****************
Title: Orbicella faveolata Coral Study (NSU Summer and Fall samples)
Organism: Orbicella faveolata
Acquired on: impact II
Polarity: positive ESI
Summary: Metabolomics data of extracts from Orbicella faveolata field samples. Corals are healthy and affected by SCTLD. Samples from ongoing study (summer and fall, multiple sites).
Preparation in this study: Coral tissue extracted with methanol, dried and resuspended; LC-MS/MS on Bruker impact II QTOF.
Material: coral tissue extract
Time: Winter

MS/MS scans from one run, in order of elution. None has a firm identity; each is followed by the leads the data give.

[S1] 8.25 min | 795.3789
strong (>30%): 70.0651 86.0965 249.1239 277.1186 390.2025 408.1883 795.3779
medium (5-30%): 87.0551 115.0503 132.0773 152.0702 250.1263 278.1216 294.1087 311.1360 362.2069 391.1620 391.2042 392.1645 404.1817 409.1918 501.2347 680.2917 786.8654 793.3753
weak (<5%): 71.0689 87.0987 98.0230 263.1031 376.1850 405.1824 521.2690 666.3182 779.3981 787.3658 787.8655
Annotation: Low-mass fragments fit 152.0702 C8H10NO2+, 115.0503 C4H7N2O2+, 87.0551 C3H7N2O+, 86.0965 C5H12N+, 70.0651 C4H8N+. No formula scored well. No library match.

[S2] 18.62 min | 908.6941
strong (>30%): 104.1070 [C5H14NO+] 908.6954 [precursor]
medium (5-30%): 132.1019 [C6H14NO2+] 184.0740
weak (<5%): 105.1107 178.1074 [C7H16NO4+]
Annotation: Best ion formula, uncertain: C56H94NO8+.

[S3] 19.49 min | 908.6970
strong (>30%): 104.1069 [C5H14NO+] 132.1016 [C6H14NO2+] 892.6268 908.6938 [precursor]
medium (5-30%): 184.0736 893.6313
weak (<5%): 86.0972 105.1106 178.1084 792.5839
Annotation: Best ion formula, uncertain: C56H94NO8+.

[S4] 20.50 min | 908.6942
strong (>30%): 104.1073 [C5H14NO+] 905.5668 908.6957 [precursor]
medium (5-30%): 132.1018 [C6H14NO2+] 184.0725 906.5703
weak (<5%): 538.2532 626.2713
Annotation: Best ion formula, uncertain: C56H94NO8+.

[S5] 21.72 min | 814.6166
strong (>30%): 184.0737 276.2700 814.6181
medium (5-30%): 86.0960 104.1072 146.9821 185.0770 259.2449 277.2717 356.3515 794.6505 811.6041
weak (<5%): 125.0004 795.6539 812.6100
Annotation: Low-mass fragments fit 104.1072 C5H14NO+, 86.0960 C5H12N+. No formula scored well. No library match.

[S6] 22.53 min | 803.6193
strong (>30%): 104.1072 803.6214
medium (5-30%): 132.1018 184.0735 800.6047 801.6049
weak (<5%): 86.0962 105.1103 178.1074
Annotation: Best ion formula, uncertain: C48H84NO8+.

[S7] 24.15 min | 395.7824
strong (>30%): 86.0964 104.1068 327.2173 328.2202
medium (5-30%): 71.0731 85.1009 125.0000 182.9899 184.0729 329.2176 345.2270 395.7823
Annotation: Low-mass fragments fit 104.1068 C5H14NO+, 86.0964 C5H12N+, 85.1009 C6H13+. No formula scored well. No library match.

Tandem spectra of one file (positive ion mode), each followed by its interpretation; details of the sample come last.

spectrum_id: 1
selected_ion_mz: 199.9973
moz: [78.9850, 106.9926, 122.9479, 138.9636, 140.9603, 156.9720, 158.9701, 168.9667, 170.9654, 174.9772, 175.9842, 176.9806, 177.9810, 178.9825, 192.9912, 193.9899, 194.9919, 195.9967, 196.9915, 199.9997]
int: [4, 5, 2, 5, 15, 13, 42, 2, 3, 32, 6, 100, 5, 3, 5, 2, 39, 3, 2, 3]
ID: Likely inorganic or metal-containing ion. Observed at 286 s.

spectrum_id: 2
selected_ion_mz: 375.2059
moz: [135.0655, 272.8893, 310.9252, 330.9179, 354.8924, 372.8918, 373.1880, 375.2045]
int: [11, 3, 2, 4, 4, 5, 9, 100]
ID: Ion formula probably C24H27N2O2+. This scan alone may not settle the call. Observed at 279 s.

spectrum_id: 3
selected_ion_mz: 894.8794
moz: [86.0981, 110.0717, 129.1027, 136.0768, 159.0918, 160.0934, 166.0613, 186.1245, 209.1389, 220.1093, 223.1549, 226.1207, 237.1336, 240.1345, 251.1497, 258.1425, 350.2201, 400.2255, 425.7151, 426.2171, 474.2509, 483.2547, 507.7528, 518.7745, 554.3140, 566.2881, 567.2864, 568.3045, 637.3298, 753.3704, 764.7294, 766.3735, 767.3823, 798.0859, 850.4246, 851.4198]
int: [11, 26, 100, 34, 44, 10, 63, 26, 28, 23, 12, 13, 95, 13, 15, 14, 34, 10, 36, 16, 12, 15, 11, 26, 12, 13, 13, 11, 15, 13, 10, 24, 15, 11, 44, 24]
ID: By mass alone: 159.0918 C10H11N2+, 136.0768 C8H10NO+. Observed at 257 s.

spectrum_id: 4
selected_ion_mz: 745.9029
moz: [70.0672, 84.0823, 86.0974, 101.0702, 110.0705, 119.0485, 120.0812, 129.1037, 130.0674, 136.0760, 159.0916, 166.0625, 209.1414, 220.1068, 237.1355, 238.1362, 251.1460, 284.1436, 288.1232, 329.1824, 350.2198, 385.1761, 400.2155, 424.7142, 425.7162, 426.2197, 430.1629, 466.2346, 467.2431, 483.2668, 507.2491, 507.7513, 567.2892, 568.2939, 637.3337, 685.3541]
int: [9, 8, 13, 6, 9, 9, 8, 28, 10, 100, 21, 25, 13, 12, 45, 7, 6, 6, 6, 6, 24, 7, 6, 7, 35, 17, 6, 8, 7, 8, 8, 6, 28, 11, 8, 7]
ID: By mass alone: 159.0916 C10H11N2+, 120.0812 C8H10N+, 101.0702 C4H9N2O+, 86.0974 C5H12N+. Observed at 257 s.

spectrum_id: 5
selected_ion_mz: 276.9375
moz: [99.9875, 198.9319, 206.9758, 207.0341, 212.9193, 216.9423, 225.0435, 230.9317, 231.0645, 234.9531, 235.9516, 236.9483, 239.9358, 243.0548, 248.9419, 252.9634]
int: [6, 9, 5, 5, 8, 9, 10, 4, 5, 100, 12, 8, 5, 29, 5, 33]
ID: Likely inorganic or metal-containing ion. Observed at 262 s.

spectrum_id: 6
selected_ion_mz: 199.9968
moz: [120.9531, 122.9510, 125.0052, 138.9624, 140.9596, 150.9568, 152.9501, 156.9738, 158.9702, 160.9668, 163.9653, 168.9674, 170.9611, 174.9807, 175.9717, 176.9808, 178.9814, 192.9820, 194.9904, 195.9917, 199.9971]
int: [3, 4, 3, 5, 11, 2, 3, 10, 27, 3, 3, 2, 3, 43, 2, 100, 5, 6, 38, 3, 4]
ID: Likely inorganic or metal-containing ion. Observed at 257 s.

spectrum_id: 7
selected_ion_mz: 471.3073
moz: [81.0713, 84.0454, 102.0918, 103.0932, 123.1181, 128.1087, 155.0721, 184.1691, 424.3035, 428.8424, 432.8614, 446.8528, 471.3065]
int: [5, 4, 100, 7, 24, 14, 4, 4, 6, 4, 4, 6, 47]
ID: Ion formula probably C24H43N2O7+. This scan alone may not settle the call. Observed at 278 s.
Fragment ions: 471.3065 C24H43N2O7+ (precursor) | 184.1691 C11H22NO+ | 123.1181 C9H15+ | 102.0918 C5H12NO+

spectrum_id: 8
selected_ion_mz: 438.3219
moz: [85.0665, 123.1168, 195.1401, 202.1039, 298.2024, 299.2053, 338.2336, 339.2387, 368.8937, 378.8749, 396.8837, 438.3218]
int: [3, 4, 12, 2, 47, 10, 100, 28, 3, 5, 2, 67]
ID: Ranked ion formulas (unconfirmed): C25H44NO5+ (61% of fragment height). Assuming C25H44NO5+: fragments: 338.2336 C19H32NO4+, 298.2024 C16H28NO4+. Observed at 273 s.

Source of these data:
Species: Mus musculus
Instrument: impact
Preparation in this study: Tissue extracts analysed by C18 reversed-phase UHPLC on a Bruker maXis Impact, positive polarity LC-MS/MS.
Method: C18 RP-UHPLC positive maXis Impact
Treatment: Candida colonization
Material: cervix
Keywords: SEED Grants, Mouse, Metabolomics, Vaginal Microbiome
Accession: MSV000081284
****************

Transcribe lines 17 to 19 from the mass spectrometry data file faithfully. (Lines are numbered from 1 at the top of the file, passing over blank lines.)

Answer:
medium (5-30%): 132.1019 [C6H14NO2+] 184.0740
weak (<5%): 105.1107 178.1074 [C7H16NO4+]
Annotation: Best ion formula, uncertain: C56H94NO8+.